We are now less than three weeks away from the opening of the Washington Capitals “Rookie Camp” which is slated to begin on September 16 at MedStar Capitals Iceplex. There aren’t many roster spots realistically open for prospects at this point in the offseason, although a trade could change the landscape dramatically and quickly.
Here’s the latest as far as which players have a realistic shot at making the Capitals roster on a full-time basis.
Aliaksei Protas – Protas is probably the closest thing to a “sure bet” as far as Capitals prospects are concerned. With a season under his belt and offseason work to enhance his physical play, Protas will get a spot. He can play more than one position, and thrived on the Capitals 4th line last season.
Beck Malenstyn – Malenstyn played really well in the “Hagelin Spot” on the 4th line before he sustained an injury, derailing his run at a full-time spot on the roster last season. He will get a very long look again in training camp and is currently penciled-in at left wing on the fourth line and on the Capitals depth chart for the penalty kill.
Connor McMichael – It’s McMichael’s time to make a statement. Other forward prospects will begin mounting a challenge in the coming months and next year, so he needs to lock it down in this year’s training camp.
Joe Snively – Snively could have very easily been added to the “favorites” but it’s a numbers game at this point. Snively produced for the Capitals when he was healthy, and is also a known commodity to new head coach Spencer Carbery.
Ethen Frank – Frank had a tremendous regular season, but his postseason was very underwhelming. Whether he missed Mike Sgarbossa as his center, hit a wall or a combination of both, is up for debate, but his finish did not help his case. He will be a real wildcard in training camp. A hot camp could elevate him to the first group, but it’s likely he begins in Hershey.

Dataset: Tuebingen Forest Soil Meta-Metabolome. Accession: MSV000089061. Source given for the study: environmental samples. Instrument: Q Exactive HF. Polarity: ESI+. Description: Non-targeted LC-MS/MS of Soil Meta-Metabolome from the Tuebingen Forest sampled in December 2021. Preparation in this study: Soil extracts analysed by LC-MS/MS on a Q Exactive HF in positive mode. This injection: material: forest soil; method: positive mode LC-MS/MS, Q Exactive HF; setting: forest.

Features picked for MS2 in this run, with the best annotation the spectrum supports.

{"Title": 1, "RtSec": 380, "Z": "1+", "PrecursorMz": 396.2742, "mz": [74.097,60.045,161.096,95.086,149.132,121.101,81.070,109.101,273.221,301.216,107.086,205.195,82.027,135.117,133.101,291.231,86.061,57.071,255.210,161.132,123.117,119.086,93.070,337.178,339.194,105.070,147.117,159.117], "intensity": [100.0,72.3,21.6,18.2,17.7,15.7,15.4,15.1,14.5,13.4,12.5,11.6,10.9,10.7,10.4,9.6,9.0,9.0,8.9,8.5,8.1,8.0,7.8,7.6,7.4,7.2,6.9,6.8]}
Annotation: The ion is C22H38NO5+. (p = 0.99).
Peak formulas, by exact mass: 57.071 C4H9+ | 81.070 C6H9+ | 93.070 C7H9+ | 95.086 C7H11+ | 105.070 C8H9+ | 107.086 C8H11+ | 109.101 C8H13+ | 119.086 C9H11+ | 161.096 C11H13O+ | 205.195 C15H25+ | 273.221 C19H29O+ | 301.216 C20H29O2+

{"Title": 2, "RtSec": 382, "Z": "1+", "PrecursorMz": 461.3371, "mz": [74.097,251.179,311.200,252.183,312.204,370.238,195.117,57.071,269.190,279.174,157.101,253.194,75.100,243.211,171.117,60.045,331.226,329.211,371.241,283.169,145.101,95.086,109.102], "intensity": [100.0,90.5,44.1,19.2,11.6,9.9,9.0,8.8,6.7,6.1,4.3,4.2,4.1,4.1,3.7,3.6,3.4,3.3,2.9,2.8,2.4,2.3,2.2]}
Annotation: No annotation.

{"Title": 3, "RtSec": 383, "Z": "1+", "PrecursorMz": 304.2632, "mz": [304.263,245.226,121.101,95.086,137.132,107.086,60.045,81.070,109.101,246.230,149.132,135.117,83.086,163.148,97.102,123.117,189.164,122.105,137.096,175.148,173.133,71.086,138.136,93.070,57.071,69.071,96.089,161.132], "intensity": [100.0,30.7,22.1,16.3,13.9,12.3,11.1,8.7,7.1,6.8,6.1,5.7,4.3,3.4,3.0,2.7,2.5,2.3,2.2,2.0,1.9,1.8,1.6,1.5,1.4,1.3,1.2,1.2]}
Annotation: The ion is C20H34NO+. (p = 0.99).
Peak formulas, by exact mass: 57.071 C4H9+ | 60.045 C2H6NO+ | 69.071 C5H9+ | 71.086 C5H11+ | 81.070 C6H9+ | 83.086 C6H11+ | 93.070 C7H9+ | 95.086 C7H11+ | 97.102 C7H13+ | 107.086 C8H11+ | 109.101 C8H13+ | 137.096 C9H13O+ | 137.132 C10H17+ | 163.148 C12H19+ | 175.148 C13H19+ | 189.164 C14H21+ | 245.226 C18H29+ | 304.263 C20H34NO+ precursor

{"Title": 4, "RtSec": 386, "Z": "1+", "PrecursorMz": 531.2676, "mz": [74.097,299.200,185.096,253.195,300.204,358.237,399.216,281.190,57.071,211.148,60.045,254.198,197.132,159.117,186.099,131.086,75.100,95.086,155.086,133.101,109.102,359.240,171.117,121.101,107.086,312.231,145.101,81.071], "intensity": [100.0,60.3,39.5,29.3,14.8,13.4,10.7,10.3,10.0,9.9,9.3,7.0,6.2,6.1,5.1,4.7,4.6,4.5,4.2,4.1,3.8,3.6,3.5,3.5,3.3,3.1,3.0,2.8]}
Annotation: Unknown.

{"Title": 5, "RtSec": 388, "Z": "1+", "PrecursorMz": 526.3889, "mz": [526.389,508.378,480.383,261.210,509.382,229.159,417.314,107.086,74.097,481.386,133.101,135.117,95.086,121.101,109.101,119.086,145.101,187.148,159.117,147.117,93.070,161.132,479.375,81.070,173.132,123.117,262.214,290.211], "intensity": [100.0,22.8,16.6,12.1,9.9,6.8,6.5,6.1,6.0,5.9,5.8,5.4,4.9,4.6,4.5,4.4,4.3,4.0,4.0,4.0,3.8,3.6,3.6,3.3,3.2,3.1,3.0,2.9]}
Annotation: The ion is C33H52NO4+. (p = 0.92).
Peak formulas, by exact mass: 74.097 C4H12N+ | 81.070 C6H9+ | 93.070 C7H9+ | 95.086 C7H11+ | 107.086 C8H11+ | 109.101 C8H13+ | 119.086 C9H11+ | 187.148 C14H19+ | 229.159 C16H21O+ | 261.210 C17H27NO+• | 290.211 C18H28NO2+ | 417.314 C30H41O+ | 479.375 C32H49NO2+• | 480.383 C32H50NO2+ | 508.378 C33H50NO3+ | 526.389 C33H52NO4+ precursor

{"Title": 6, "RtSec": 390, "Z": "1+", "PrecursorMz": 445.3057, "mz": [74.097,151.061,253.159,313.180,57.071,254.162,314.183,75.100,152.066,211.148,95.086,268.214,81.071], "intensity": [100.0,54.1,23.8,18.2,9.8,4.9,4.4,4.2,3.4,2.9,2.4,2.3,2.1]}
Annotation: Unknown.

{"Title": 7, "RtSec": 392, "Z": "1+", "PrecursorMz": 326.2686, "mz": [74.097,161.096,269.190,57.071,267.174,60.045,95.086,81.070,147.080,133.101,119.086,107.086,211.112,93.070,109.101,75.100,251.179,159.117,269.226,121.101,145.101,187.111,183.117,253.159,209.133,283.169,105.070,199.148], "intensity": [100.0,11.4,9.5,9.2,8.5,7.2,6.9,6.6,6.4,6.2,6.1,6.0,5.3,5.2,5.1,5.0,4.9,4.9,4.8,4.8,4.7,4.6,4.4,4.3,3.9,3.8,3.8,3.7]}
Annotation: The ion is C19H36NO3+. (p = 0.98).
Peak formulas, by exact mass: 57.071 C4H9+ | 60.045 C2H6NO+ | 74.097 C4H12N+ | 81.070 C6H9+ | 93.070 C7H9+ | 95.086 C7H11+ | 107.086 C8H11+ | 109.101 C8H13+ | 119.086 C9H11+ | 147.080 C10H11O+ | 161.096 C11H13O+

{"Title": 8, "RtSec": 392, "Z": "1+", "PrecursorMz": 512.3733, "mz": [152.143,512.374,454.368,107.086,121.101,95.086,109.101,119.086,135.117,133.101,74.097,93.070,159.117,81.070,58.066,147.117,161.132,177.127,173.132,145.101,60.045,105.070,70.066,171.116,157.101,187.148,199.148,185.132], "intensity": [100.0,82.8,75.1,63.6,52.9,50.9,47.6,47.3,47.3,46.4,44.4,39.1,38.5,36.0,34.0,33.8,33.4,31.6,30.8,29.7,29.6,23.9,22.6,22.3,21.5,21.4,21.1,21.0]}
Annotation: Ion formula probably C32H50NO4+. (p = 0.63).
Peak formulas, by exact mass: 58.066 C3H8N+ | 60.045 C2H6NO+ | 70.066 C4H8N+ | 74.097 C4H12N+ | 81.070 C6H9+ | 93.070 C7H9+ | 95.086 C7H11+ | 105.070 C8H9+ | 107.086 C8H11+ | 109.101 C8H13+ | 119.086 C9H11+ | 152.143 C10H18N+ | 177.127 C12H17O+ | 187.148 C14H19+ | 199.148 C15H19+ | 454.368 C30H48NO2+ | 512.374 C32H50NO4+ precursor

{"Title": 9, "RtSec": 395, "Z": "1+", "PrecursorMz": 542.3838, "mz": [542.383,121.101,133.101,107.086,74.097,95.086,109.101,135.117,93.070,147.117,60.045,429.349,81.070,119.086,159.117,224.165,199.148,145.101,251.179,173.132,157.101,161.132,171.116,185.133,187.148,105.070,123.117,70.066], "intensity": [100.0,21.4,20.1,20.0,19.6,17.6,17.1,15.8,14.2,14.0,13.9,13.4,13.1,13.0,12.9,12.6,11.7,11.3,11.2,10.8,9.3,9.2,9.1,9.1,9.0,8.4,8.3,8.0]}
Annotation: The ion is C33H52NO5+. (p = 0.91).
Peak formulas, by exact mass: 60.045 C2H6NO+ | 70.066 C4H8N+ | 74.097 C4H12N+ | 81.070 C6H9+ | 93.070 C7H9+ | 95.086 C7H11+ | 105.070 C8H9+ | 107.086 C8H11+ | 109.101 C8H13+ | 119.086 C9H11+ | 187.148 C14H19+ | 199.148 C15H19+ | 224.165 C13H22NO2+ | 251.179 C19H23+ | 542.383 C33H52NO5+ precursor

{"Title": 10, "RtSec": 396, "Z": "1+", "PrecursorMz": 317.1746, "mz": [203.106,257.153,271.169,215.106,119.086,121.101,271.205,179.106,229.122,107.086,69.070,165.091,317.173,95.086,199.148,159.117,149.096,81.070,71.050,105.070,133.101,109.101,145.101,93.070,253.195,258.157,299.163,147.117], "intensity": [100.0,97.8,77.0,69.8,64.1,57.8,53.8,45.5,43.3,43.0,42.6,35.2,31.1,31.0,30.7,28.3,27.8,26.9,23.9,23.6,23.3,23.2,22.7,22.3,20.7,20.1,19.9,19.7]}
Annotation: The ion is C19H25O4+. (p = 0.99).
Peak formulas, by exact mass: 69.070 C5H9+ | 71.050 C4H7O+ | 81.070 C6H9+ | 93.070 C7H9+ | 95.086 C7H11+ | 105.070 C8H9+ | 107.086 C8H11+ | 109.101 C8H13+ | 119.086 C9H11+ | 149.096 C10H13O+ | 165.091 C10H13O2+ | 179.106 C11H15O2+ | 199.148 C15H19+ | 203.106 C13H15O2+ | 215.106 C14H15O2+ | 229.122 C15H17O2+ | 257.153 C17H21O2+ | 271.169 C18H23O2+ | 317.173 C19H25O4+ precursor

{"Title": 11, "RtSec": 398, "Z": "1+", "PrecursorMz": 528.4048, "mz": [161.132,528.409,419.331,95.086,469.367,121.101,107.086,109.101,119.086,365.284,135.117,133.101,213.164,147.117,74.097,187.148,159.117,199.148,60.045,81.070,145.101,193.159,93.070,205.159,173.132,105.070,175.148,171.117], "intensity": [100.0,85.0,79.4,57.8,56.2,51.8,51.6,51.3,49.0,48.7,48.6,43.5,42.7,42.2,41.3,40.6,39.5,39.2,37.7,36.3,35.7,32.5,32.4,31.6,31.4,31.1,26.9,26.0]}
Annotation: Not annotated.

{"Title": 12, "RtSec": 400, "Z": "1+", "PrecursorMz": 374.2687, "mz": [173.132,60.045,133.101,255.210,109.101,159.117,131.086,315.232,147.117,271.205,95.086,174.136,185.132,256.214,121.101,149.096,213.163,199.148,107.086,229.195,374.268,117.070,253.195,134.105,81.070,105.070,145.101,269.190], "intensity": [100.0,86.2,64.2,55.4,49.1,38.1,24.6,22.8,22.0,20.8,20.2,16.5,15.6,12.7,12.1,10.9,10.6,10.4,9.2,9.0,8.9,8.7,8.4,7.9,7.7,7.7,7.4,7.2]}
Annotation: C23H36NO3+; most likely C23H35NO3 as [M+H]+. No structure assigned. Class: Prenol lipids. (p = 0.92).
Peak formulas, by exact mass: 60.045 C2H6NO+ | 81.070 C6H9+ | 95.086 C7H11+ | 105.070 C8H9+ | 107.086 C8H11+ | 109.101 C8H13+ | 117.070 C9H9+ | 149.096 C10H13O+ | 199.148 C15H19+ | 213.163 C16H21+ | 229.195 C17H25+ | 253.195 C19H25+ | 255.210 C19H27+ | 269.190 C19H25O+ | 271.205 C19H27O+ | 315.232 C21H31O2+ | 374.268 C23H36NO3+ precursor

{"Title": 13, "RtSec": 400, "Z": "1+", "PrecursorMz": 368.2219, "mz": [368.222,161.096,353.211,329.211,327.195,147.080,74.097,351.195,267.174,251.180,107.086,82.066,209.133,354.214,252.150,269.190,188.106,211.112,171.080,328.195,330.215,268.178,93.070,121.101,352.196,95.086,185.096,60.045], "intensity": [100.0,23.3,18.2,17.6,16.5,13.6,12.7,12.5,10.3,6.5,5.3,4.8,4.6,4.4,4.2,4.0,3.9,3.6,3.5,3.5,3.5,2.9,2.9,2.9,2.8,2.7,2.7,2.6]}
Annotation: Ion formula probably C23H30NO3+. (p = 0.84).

Hunter Shepard – Make no mistake, Shepard, the 2023 Calder Cup MVP, is now the Capitals true number three netminder behind Darcy Kuemper and Charlie Lindgren. He will get a good look in training camp, but will most likely be a callup during the season. That’s possibly his best shot at challenging for the number two spot.
UP FOR A LOOK
Vincent Iorio – Iorio’s rookie campaign and subsequent development last season was excellent, as he showed real signs of a seasoned vet by the end of the Bears campaign. He will very likely get more games with the Capitals this season, but is still a year or more away from seriously contending for a full time job in Washington.
Hardy Haman Aktell – Should all go well with Haman Aktell’s acclimation to the American game in Hershey, he could see a mid-season callup, for a few games, if for no other reason, than for Capitals coaches and management to get a closer look.
Lucas Johansen – Johansen’s time to compete for a full-time roll in Washington is nearing an end, but because he has NHL games under his belt, could get the call in an injury situation.
All teams like to give some of their promising young prospects a taste of the NHL early in the development process, to give the players an idea of what they need to work towards, as well as to give fans a closer look (see Hendrix Lapierre in 2021). Players like Ivan Miroshnichenko, Alexander Suzdalev, Clay Stevenson, Henrik Rybinski, Ryan Hofer, Chase Priskie and Bogdan Trineyev could conceivably do a solo lap prior to a Capitals game this season, depending on their development status.
MORE DEVELOPMENT TIME NEEDED
Hendrix Lapierre – Lapierre had a great season of development for the Hershey Bears last season. He went through it all – hot start, hitting the rookie wall and extended postseason play. He nearly doubled the previous high in games he’s played in a season in his career, which was a primary objective. He still needs work, however, particularly in puck battles and making the right play. He needs at least another year in Hershey.
By Jon Sorensen